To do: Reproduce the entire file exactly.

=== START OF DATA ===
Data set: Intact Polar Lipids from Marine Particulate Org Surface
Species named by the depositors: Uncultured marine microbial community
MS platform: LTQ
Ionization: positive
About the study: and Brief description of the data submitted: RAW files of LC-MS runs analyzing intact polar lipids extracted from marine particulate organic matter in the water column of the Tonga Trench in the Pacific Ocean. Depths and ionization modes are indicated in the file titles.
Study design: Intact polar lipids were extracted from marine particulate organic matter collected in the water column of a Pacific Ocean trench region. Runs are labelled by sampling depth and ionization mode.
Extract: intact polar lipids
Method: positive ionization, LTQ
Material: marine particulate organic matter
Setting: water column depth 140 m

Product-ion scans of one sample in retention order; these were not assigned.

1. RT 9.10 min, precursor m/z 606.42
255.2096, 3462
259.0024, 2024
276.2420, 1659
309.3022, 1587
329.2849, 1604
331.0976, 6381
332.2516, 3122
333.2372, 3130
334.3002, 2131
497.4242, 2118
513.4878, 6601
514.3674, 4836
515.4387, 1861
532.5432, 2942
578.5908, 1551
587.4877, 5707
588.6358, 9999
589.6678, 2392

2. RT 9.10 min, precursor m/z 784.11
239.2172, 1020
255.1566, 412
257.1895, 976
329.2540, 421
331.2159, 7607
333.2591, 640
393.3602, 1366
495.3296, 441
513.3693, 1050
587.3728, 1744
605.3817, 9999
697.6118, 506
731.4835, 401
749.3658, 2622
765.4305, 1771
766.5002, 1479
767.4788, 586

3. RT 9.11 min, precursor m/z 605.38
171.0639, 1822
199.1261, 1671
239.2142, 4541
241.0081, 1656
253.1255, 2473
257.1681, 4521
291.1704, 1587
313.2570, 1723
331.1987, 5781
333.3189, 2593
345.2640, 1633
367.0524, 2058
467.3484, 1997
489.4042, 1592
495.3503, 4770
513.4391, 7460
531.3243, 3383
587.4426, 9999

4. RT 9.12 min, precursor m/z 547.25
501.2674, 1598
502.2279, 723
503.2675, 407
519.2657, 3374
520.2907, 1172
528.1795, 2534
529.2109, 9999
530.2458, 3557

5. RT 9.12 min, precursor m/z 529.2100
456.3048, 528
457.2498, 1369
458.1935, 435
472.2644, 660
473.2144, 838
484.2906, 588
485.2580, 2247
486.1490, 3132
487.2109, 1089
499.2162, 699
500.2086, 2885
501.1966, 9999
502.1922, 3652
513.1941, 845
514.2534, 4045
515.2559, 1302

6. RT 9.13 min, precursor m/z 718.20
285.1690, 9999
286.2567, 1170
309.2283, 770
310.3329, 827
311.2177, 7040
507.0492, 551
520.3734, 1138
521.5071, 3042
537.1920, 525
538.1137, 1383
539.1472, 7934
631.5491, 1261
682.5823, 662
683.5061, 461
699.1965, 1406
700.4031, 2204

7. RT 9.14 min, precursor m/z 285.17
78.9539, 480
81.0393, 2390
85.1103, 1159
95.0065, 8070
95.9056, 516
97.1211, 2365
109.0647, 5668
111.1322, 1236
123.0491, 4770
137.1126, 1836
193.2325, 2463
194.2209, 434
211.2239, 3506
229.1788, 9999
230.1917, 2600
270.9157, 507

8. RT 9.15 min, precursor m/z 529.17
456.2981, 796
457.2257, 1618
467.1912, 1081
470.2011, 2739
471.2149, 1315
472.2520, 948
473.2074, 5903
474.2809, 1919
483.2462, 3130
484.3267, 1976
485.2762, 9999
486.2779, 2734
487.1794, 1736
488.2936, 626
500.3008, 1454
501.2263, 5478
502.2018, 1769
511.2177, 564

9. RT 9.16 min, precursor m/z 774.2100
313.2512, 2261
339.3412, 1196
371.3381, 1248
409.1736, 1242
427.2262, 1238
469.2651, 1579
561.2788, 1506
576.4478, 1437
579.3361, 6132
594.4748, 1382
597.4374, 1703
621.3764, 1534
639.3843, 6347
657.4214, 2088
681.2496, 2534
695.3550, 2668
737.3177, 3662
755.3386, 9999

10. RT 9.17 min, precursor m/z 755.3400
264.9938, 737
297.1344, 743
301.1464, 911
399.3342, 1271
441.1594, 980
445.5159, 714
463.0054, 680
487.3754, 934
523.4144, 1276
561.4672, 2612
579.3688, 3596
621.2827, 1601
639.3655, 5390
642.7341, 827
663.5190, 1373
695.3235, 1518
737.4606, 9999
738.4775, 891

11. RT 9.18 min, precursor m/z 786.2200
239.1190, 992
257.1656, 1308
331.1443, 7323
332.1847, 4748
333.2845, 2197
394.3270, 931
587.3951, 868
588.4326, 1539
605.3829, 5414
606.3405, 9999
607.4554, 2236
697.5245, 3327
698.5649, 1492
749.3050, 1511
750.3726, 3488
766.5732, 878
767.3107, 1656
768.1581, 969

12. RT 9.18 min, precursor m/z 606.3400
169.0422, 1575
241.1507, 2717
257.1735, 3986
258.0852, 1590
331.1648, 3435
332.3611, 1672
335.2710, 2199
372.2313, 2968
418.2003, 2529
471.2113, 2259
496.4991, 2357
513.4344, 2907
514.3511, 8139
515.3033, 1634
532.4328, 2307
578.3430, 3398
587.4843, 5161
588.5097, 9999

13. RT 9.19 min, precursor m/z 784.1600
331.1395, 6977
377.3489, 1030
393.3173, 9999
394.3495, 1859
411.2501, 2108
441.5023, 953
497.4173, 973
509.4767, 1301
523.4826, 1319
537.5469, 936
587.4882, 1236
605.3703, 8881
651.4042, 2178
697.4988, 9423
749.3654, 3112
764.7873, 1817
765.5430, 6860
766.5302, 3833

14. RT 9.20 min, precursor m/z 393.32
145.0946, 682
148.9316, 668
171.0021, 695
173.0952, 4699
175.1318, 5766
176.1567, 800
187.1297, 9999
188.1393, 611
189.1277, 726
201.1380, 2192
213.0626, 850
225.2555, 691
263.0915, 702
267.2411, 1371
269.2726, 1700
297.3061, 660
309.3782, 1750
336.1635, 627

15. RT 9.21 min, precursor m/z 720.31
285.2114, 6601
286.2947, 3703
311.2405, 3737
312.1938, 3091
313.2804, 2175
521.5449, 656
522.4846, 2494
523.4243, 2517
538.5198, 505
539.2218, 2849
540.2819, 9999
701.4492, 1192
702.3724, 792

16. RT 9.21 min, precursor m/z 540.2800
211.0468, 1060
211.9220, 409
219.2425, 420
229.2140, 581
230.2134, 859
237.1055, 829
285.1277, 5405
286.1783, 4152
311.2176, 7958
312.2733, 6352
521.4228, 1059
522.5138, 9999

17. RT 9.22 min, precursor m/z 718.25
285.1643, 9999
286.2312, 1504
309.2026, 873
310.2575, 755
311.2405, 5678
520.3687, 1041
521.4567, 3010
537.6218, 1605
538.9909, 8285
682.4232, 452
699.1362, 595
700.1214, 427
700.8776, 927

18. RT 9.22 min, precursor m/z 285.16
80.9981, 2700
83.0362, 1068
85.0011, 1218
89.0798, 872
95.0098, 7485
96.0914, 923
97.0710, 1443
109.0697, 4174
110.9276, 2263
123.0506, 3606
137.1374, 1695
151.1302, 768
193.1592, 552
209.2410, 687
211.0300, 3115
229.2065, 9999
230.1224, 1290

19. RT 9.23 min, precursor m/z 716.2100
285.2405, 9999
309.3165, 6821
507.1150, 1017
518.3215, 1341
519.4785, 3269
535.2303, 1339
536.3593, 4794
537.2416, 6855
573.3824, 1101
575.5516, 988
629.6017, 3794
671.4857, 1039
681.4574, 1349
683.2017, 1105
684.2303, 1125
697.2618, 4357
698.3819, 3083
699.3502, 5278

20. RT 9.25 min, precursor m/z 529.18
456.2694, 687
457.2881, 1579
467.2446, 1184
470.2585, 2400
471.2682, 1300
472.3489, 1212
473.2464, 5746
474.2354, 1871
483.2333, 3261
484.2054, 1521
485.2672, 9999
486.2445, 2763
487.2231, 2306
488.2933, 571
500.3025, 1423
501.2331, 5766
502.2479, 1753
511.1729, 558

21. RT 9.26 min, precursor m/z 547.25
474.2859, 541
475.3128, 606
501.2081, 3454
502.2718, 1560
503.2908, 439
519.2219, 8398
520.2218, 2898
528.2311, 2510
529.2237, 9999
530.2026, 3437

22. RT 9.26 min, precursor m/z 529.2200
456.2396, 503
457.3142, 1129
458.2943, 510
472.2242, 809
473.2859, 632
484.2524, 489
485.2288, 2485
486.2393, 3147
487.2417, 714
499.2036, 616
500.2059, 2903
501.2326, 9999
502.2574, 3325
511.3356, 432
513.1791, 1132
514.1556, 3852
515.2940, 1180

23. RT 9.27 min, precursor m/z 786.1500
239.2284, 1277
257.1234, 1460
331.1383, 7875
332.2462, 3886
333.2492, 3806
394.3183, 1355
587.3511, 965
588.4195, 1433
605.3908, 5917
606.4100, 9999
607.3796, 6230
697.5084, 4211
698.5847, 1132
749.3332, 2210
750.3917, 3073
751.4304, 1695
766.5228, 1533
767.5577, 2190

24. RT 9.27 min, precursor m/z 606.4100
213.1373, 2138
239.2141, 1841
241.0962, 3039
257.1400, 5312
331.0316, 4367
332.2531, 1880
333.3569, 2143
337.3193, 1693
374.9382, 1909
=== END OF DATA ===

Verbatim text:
Data set: Intact Polar Lipids from Marine Particulate Org Surface
Species named by the depositors: Uncultured marine microbial community
MS platform: LTQ
Ionization: positive
About the study: and Brief description of the data submitted: RAW files of LC-MS runs analyzing intact polar lipids extracted from marine particulate organic matter in the water column of the Tonga Trench in the Pacific Ocean. Depths and ionization modes are indicated in the file titles.
Study design: Intact polar lipids were extracted from marine particulate organic matter collected in the water column of a Pacific Ocean trench region. Runs are labelled by sampling depth and ionization mode.
Extract: intact polar lipids
Method: positive ionization, LTQ
Material: marine particulate organic matter
Setting: water column depth 140 m

Product-ion scans of one sample in retention order; these were not assigned.

1. RT 9.10 min, precursor m/z 606.42
255.2096, 3462
259.0024, 2024
276.2420, 1659
309.3022, 1587
329.2849, 1604
331.0976, 6381
332.2516, 3122
333.2372, 3130
334.3002, 2131
497.4242, 2118
513.4878, 6601
514.3674, 4836
515.4387, 1861
532.5432, 2942
578.5908, 1551
587.4877, 5707
588.6358, 9999
589.6678, 2392

2. RT 9.10 min, precursor m/z 784.11
239.2172, 1020
255.1566, 412
257.1895, 976
329.2540, 421
331.2159, 7607
333.2591, 640
393.3602, 1366
495.3296, 441
513.3693, 1050
587.3728, 1744
605.3817, 9999
697.6118, 506
731.4835, 401
749.3658, 2622
765.4305, 1771
766.5002, 1479
767.4788, 586

3. RT 9.11 min, precursor m/z 605.38
171.0639, 1822
199.1261, 1671
239.2142, 4541
241.0081, 1656
253.1255, 2473
257.1681, 4521
291.1704, 1587
313.2570, 1723
331.1987, 5781
333.3189, 2593
345.2640, 1633
367.0524, 2058
467.3484, 1997
489.4042, 1592
495.3503, 4770
513.4391, 7460
531.3243, 3383
587.4426, 9999

4. RT 9.12 min, precursor m/z 547.25
501.2674, 1598
502.2279, 723
503.2675, 407
519.2657, 3374
520.2907, 1172
528.1795, 2534
529.2109, 9999
530.2458, 3557

5. RT 9.12 min, precursor m/z 529.2100
456.3048, 528
457.2498, 1369
458.1935, 435
472.2644, 660
473.2144, 838
484.2906, 588
485.2580, 2247
486.1490, 3132
487.2109, 1089
499.2162, 699
500.2086, 2885
501.1966, 9999
502.1922, 3652
513.1941, 845
514.2534, 4045
515.2559, 1302

6. RT 9.13 min, precursor m/z 718.20
285.1690, 9999
286.2567, 1170
309.2283, 770
310.3329, 827
311.2177, 7040
507.0492, 551
520.3734, 1138
521.5071, 3042
537.1920, 525
538.1137, 1383
539.1472, 7934
631.5491, 1261
682.5823, 662
683.5061, 461
699.1965, 1406
700.4031, 2204

7. RT 9.14 min, precursor m/z 285.17
78.9539, 480
81.0393, 2390
85.1103, 1159
95.0065, 8070
95.9056, 516
97.1211, 2365
109.0647, 5668
111.1322, 1236
123.0491, 4770
137.1126, 1836
193.2325, 2463
194.2209, 434
211.2239, 3506
229.1788, 9999
230.1917, 2600
270.9157, 507

8. RT 9.15 min, precursor m/z 529.17
456.2981, 796
457.2257, 1618
467.1912, 1081
470.2011, 2739
471.2149, 1315
472.2520, 948
473.2074, 5903
474.2809, 1919
483.2462, 3130
484.3267, 1976
485.2762, 9999
486.2779, 2734
487.1794, 1736
488.2936, 626
500.3008, 1454
501.2263, 5478
502.2018, 1769
511.2177, 564

9. RT 9.16 min, precursor m/z 774.2100
313.2512, 2261
339.3412, 1196
371.3381, 1248
409.1736, 1242
427.2262, 1238
469.2651, 1579
561.2788, 1506
576.4478, 1437
579.3361, 6132
594.4748, 1382
597.4374, 1703
621.3764, 1534
639.3843, 6347
657.4214, 2088
681.2496, 2534
695.3550, 2668
737.3177, 3662
755.3386, 9999

10. RT 9.17 min, precursor m/z 755.3400
264.9938, 737
297.1344, 743
301.1464, 911
399.3342, 1271
441.1594, 980
445.5159, 714
463.0054, 680
487.3754, 934
523.4144, 1276
561.4672, 2612
579.3688, 3596
621.2827, 1601
639.3655, 5390
642.7341, 827
663.5190, 1373
695.3235, 1518
737.4606, 9999
738.4775, 891

11. RT 9.18 min, precursor m/z 786.2200
239.1190, 992
257.1656, 1308
331.1443, 7323
332.1847, 4748
333.2845, 2197
394.3270, 931
587.3951, 868
588.4326, 1539
605.3829, 5414
606.3405, 9999
607.4554, 2236
697.5245, 3327
698.5649, 1492
749.3050, 1511
750.3726, 3488
766.5732, 878
767.3107, 1656
768.1581, 969

12. RT 9.18 min, precursor m/z 606.3400
169.0422, 1575
241.1507, 2717
257.1735, 3986
258.0852, 1590
331.1648, 3435
332.3611, 1672
335.2710, 2199
372.2313, 2968
418.2003, 2529
471.2113, 2259
496.4991, 2357
513.4344, 2907
514.3511, 8139
515.3033, 1634
532.4328, 2307
578.3430, 3398
587.4843, 5161
588.5097, 9999

13. RT 9.19 min, precursor m/z 784.1600
331.1395, 6977
377.3489, 1030
393.3173, 9999
394.3495, 1859
411.2501, 2108
441.5023, 953
497.4173, 973
509.4767, 1301
523.4826, 1319
537.5469, 936
587.4882, 1236
605.3703, 8881
651.4042, 2178
697.4988, 9423
749.3654, 3112
764.7873, 1817
765.5430, 6860
766.5302, 3833

14. RT 9.20 min, precursor m/z 393.32
145.0946, 682
148.9316, 668
171.0021, 695
173.0952, 4699
175.1318, 5766
176.1567, 800
187.1297, 9999
188.1393, 611
189.1277, 726
201.1380, 2192
213.0626, 850
225.2555, 691
263.0915, 702
267.2411, 1371
269.2726, 1700
297.3061, 660
309.3782, 1750
336.1635, 627

15. RT 9.21 min, precursor m/z 720.31
285.2114, 6601
286.2947, 3703
311.2405, 3737
312.1938, 3091
313.2804, 2175
521.5449, 656
522.4846, 2494
523.4243, 2517
538.5198, 505
539.2218, 2849
540.2819, 9999
701.4492, 1192
702.3724, 792

16. RT 9.21 min, precursor m/z 540.2800
211.0468, 1060
211.9220, 409
219.2425, 420
229.2140, 581
230.2134, 859
237.1055, 829
285.1277, 5405
286.1783, 4152
311.2176, 7958
312.2733, 6352
521.4228, 1059
522.5138, 9999

17. RT 9.22 min, precursor m/z 718.25
285.1643, 9999
286.2312, 1504
309.2026, 873
310.2575, 755
311.2405, 5678
520.3687, 1041
521.4567, 3010
537.6218, 1605
538.9909, 8285
682.4232, 452
699.1362, 595
700.1214, 427
700.8776, 927

18. RT 9.22 min, precursor m/z 285.16
80.9981, 2700
83.0362, 1068
85.0011, 1218
89.0798, 872
95.0098, 7485
96.0914, 923
97.0710, 1443
109.0697, 4174
110.9276, 2263
123.0506, 3606
137.1374, 1695
151.1302, 768
193.1592, 552
209.2410, 687
211.0300, 3115
229.2065, 9999
230.1224, 1290

19. RT 9.23 min, precursor m/z 716.2100
285.2405, 9999
309.3165, 6821
507.1150, 1017
518.3215, 1341
519.4785, 3269
535.2303, 1339
536.3593, 4794
537.2416, 6855
573.3824, 1101
575.5516, 988
629.6017, 3794
671.4857, 1039
681.4574, 1349
683.2017, 1105
684.2303, 1125
697.2618, 4357
698.3819, 3083
699.3502, 5278

20. RT 9.25 min, precursor m/z 529.18
456.2694, 687
457.2881, 1579
467.2446, 1184
470.2585, 2400
471.2682, 1300
472.3489, 1212
473.2464, 5746
474.2354, 1871
483.2333, 3261
484.2054, 1521
485.2672, 9999
486.2445, 2763
487.2231, 2306
488.2933, 571
500.3025, 1423
501.2331, 5766
502.2479, 1753
511.1729, 558

21. RT 9.26 min, precursor m/z 547.25
474.2859, 541
475.3128, 606
501.2081, 3454
502.2718, 1560
503.2908, 439
519.2219, 8398
520.2218, 2898
528.2311, 2510
529.2237, 9999
530.2026, 3437

22. RT 9.26 min, precursor m/z 529.2200
456.2396, 503
457.3142, 1129
458.2943, 510
472.2242, 809
473.2859, 632
484.2524, 489
485.2288, 2485
486.2393, 3147
487.2417, 714
499.2036, 616
500.2059, 2903
501.2326, 9999
502.2574, 3325
511.3356, 432
513.1791, 1132
514.1556, 3852
515.2940, 1180

23. RT 9.27 min, precursor m/z 786.1500
239.2284, 1277
257.1234, 1460
331.1383, 7875
332.2462, 3886
333.2492, 3806
394.3183, 1355
587.3511, 965
588.4195, 1433
605.3908, 5917
606.4100, 9999
607.3796, 6230
697.5084, 4211
698.5847, 1132
749.3332, 2210
750.3917, 3073
751.4304, 1695
766.5228, 1533
767.5577, 2190

24. RT 9.27 min, precursor m/z 606.4100
213.1373, 2138
239.2141, 1841
241.0962, 3039
257.1400, 5312
331.0316, 4367
332.2531, 1880
333.3569, 2143
337.3193, 1693
374.9382, 1909